Recently I read Gros' A Philosophy of Walking which associated walking with creative thinking and returning to nature.
Living in the outskirts of Dallas I figured I should give it a try.
Walking distance is quite a bit shorter than the riding distance but still take over twice as long. I gotten the "Oh, my God you are walking to work... Thoreau through a variety of observations, and sometimes a little humor makes his point very clear. We need a connection to the outdoors, nature, and our own senses; yet, we at every turn do our best to isolate ourselves from the natural environment and force ourselves to adapt to an artificial environment where stimulation by nature has been replaced by consumerism and electronics.
Like Thorough mentions walking does separate you from "civilization" and although I am not walking through meadows and forests I see where he is coming from. We want virtual reality and lifelike special effects, while ignoring, except to destroy, the nature around us.
There, just five miles out of town, my husband and I felt like the only two people on the planet. Thoreau suggests that West and Wild are essentially the same thing.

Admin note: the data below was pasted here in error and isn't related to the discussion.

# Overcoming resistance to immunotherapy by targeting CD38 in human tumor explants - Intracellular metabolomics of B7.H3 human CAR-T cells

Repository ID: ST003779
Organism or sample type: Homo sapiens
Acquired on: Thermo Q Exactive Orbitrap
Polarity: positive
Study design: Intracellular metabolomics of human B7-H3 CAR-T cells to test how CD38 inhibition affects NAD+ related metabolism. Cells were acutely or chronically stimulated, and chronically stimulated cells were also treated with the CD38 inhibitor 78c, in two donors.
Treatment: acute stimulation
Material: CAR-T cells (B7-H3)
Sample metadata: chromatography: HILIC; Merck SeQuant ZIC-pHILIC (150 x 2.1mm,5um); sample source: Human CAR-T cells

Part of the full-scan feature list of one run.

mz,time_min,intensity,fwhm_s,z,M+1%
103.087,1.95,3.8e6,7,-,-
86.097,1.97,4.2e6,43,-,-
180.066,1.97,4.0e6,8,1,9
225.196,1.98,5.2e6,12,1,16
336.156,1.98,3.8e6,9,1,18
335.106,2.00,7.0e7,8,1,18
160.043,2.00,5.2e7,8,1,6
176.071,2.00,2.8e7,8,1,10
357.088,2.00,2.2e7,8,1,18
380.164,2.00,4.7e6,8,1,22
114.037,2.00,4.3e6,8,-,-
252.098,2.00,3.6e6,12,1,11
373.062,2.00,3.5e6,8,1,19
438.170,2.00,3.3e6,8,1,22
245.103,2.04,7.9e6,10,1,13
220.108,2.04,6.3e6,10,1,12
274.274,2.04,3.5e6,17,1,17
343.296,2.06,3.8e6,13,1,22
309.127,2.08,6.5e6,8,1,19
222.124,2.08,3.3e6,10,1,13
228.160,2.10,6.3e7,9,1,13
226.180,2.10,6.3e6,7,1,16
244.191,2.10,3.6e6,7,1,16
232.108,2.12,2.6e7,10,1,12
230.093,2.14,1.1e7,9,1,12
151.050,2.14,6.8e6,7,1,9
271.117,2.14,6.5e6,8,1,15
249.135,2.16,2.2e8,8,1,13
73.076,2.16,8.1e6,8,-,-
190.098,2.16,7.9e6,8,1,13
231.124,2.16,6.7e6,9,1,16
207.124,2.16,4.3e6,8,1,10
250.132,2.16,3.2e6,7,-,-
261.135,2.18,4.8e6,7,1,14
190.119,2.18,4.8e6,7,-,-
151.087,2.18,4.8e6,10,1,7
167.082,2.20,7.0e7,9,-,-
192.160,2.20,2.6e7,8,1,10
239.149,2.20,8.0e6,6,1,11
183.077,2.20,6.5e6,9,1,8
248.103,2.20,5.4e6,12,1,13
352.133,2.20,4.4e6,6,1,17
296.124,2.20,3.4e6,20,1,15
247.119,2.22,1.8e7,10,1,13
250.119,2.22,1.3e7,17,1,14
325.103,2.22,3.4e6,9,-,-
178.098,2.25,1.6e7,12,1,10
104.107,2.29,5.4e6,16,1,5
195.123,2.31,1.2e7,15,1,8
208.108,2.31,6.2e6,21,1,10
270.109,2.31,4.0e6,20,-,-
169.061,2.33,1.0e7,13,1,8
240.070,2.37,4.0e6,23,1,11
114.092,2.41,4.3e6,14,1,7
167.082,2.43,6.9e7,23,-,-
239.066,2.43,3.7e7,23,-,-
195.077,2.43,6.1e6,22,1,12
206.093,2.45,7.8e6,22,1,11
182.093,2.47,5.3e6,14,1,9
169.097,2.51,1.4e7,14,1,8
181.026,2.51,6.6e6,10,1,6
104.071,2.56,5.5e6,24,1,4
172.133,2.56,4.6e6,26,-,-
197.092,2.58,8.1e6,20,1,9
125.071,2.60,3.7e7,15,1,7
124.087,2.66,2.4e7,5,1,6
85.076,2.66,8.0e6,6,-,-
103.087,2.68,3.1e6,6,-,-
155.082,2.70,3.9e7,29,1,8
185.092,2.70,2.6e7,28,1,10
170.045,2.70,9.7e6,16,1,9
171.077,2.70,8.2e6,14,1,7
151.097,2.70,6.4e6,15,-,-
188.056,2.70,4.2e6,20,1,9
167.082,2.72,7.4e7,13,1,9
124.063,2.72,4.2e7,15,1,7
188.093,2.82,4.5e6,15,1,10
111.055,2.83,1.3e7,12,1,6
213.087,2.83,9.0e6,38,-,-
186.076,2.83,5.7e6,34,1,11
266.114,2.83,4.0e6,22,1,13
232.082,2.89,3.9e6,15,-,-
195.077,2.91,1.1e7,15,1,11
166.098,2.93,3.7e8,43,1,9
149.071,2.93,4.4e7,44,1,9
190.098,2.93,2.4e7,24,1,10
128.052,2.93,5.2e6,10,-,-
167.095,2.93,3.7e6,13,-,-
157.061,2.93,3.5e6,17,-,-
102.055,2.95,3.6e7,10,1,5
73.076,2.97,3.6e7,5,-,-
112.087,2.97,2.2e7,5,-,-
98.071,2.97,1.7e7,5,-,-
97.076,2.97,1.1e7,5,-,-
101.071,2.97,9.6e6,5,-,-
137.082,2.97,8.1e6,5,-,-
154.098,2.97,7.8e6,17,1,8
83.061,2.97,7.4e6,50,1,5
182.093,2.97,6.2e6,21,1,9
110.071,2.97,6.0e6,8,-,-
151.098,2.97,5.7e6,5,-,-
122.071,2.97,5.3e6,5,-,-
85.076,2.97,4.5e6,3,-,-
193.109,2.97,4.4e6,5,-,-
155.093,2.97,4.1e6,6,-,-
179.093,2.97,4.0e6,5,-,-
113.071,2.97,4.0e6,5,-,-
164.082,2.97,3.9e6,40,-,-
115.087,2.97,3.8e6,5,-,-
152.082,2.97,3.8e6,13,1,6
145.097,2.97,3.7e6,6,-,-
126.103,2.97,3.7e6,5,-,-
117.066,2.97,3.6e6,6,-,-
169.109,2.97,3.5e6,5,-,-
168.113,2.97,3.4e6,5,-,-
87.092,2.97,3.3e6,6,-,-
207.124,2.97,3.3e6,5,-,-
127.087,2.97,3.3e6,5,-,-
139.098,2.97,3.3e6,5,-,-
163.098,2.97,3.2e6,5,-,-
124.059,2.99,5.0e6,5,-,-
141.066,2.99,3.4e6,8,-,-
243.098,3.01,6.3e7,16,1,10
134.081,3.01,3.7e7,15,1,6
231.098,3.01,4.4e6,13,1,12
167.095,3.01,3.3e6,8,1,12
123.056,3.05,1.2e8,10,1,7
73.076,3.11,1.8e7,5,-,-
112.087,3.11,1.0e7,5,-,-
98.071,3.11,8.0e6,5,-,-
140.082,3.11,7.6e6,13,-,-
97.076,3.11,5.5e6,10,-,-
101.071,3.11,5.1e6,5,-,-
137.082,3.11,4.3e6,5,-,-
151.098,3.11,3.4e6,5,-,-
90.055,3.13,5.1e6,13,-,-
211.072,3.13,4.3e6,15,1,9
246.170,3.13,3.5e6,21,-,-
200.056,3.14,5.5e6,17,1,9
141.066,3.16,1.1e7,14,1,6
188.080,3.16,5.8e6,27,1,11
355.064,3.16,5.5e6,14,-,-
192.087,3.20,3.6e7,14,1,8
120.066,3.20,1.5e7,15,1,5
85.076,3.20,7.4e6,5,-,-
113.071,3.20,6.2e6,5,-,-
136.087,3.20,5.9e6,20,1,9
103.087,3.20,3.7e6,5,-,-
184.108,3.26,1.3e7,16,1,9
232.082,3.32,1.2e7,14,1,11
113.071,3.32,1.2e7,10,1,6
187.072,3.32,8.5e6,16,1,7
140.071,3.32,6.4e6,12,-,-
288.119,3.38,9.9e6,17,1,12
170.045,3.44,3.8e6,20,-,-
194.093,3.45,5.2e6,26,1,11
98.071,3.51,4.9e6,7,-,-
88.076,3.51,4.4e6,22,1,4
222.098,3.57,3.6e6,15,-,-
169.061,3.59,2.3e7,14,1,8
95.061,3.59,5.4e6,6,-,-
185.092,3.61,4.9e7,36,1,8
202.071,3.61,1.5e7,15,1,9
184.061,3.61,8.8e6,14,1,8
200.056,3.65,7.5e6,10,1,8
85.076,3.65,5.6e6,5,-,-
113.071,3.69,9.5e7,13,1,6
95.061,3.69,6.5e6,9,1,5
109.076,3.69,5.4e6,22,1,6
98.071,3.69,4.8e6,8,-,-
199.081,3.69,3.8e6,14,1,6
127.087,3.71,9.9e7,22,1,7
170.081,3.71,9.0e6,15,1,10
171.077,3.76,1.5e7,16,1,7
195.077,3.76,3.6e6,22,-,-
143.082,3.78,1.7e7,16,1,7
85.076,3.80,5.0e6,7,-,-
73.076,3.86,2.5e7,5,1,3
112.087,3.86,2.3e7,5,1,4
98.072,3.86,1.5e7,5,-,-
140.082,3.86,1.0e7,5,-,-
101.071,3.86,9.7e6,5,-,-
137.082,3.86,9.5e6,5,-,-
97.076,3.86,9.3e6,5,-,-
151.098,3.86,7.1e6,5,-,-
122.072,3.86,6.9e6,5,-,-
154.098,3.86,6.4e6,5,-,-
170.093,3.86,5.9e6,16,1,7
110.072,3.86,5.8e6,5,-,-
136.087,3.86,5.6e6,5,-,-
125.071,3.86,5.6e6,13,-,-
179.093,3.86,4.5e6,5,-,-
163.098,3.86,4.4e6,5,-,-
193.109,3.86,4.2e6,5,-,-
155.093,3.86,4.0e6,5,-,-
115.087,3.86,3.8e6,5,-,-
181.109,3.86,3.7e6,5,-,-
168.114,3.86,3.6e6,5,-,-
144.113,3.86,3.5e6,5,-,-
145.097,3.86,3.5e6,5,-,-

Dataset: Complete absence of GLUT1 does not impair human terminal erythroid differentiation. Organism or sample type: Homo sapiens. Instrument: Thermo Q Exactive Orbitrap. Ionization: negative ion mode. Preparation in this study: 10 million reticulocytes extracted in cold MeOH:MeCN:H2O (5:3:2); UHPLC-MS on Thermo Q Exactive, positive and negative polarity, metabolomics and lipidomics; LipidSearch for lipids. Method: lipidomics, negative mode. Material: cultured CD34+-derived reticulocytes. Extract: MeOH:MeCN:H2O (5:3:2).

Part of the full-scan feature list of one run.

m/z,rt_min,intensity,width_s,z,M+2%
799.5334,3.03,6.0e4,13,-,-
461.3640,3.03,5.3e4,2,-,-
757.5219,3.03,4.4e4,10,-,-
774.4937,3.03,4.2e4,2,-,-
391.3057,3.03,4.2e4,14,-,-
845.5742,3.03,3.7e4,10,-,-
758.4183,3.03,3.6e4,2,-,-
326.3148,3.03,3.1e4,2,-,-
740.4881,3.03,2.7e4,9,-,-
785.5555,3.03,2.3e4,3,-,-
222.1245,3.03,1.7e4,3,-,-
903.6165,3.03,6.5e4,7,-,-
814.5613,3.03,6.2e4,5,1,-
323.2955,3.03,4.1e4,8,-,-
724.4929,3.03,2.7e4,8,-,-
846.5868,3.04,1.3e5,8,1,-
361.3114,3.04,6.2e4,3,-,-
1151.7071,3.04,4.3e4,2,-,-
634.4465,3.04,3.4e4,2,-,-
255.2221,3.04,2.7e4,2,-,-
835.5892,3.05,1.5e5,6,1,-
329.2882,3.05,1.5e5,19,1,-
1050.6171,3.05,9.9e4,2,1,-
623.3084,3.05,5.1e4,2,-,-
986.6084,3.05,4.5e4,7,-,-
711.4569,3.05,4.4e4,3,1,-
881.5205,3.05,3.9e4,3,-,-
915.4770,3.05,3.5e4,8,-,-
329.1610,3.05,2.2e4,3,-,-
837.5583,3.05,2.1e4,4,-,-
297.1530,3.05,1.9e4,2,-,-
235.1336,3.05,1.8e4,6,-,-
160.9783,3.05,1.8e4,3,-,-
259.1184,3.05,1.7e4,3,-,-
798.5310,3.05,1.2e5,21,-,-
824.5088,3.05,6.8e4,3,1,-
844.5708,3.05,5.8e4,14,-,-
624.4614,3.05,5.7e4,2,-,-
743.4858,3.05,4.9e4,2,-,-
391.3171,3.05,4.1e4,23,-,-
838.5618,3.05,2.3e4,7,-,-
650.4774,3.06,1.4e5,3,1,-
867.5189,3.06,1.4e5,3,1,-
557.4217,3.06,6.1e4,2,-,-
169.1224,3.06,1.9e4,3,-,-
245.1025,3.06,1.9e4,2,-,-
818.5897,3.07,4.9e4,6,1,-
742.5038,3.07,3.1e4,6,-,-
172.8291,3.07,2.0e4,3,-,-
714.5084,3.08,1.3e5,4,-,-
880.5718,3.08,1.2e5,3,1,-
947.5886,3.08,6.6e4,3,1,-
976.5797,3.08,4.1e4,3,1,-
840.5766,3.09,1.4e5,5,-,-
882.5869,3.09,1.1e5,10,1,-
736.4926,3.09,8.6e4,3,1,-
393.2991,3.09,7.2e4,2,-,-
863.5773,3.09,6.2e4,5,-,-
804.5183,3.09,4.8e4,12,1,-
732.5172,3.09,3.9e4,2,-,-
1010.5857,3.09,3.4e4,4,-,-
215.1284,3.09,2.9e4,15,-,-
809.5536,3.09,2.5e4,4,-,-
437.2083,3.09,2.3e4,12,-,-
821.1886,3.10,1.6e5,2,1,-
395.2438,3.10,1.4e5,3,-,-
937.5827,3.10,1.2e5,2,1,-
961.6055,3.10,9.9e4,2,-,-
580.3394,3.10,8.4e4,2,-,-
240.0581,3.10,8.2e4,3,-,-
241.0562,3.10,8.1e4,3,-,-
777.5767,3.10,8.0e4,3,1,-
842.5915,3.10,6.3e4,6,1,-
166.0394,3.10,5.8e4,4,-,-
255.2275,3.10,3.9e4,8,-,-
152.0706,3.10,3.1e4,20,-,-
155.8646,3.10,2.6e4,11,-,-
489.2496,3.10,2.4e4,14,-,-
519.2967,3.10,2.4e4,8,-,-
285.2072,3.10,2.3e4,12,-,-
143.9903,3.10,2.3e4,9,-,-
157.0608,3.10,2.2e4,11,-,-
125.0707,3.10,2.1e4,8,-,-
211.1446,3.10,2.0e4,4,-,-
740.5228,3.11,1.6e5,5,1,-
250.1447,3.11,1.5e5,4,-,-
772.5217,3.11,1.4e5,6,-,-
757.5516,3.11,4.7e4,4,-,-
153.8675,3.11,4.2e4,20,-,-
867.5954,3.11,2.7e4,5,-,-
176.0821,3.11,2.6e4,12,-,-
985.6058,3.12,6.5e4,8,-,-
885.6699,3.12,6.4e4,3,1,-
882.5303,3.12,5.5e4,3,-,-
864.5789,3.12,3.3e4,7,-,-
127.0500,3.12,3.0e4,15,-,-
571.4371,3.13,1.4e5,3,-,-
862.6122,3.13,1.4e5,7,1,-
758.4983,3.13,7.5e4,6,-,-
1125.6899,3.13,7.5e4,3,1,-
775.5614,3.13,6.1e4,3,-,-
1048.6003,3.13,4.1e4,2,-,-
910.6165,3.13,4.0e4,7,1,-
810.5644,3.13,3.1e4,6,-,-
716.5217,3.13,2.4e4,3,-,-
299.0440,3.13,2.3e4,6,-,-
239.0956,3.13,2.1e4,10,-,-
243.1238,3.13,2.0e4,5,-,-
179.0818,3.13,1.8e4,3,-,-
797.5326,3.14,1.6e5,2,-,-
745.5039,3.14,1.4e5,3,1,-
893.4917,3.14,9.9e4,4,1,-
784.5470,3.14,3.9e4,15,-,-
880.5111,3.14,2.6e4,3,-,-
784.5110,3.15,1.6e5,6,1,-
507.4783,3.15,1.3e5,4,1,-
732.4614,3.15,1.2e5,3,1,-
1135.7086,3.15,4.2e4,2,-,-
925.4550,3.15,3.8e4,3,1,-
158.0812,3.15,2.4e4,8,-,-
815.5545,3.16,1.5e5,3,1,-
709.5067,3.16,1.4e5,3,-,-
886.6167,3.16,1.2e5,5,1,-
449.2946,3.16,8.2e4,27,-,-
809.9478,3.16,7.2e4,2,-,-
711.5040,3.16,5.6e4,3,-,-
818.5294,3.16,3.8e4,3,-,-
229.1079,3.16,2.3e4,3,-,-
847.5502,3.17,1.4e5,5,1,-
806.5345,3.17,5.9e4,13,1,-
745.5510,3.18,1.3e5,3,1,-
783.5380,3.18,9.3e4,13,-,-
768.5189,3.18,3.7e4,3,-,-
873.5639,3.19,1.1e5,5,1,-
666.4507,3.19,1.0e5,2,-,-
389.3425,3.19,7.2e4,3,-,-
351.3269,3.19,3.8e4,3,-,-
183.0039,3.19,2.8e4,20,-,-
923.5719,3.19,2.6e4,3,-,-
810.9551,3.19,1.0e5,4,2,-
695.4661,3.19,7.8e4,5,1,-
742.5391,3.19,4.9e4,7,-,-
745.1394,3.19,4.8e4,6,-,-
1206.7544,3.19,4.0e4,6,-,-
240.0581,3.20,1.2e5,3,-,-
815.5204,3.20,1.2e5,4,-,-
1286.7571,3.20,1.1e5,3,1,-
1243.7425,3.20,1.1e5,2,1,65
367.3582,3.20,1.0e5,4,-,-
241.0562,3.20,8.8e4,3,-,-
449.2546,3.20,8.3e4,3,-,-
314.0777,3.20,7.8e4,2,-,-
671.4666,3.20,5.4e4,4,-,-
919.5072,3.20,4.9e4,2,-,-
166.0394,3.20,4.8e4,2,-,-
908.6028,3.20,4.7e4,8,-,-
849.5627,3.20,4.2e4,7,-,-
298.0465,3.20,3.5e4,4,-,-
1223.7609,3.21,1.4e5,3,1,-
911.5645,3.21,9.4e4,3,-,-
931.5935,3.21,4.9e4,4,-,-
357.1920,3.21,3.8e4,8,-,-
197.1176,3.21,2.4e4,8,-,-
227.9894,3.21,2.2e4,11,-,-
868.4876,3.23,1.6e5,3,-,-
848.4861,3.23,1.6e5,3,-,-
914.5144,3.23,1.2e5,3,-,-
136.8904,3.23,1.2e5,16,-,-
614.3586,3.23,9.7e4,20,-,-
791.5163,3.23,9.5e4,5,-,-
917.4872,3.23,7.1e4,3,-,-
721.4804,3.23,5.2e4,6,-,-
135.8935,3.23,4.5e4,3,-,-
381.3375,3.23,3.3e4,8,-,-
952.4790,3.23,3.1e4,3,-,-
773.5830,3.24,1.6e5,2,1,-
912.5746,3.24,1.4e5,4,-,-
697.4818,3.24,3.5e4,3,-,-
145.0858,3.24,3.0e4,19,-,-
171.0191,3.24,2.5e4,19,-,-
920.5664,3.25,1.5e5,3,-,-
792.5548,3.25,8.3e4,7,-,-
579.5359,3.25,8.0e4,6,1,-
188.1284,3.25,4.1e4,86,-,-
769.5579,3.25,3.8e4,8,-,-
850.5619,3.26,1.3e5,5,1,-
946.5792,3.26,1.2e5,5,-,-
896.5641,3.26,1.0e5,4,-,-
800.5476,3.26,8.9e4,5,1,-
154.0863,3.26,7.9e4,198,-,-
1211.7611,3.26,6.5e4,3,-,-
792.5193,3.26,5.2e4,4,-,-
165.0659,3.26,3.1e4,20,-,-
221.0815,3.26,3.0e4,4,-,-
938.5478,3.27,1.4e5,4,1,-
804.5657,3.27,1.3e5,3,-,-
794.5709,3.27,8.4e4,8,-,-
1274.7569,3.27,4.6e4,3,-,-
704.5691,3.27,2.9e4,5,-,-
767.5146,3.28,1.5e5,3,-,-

And after ten more we seemed to have become a part of our surroundings: weaving our way between thorny bushes, or following the dry wash where once we saw two deer, or sitting on a rock and simply listening. That man has been drawn to the West even before the discovery of the New World, always seeking to meet that setting sun that is just ahead of us.Nowadays almost all man's improvements, so called, as the building of houses and the cutting down of the forest and of all large trees, simply deform the landscape, and make it more and more tame and cheap.I love to walk so I had no problem agreeing with much of what Thoreau says in the first part of this essay.The philosophies of Henry David Thoreau (1817–1862)—hero to environmentalists and ecologists, profound thinker on humanity's happiness—have greatly influenced the American character, and his writings on human nature, materialism, and the natural world continue to be of profound import today.In this essay, first published in the Atlantic Monthly in 1862 and vital to any ap The philosophies of Henry David Thoreau (1817–1862)—hero to environmentalists and ecologists, profound thinker on humanity's happiness—have greatly influenced the American character, and his writings on human nature, materialism, and the natural world continue to be of profound import today.A few weeks later an angry driver ran a stop sign, I picked this little book up the other day with reason.A few weeks later an angry driver ran a stop sign, almost hit me, then turned around and chased me. Their main job it appears is writing reports for insurance companies rather than law enforcement.I saw the fences half consumed, their ends lost in the middle of the prairie, and some worldly miser with a surveyor looking after his bounds, while heaven had taken place around him, and he did not see the angels going to and fro, but was looking for an old post-hole in the midst of paradise.I looked again, and saw him standing in the middle of a boggy Stygian fen, surrounded by devils, and he had found his bounds without a doubt, three little stones, where a stake had been driven, and looking nearer, I saw that the Prince of Darkness was his surveyor.This essay by Henry David Thoreau is about the author's joy in living in nature and in the present.Walking is a short read and nicely encapsulates many of Thoreau's themes from Walden Pond and his other works.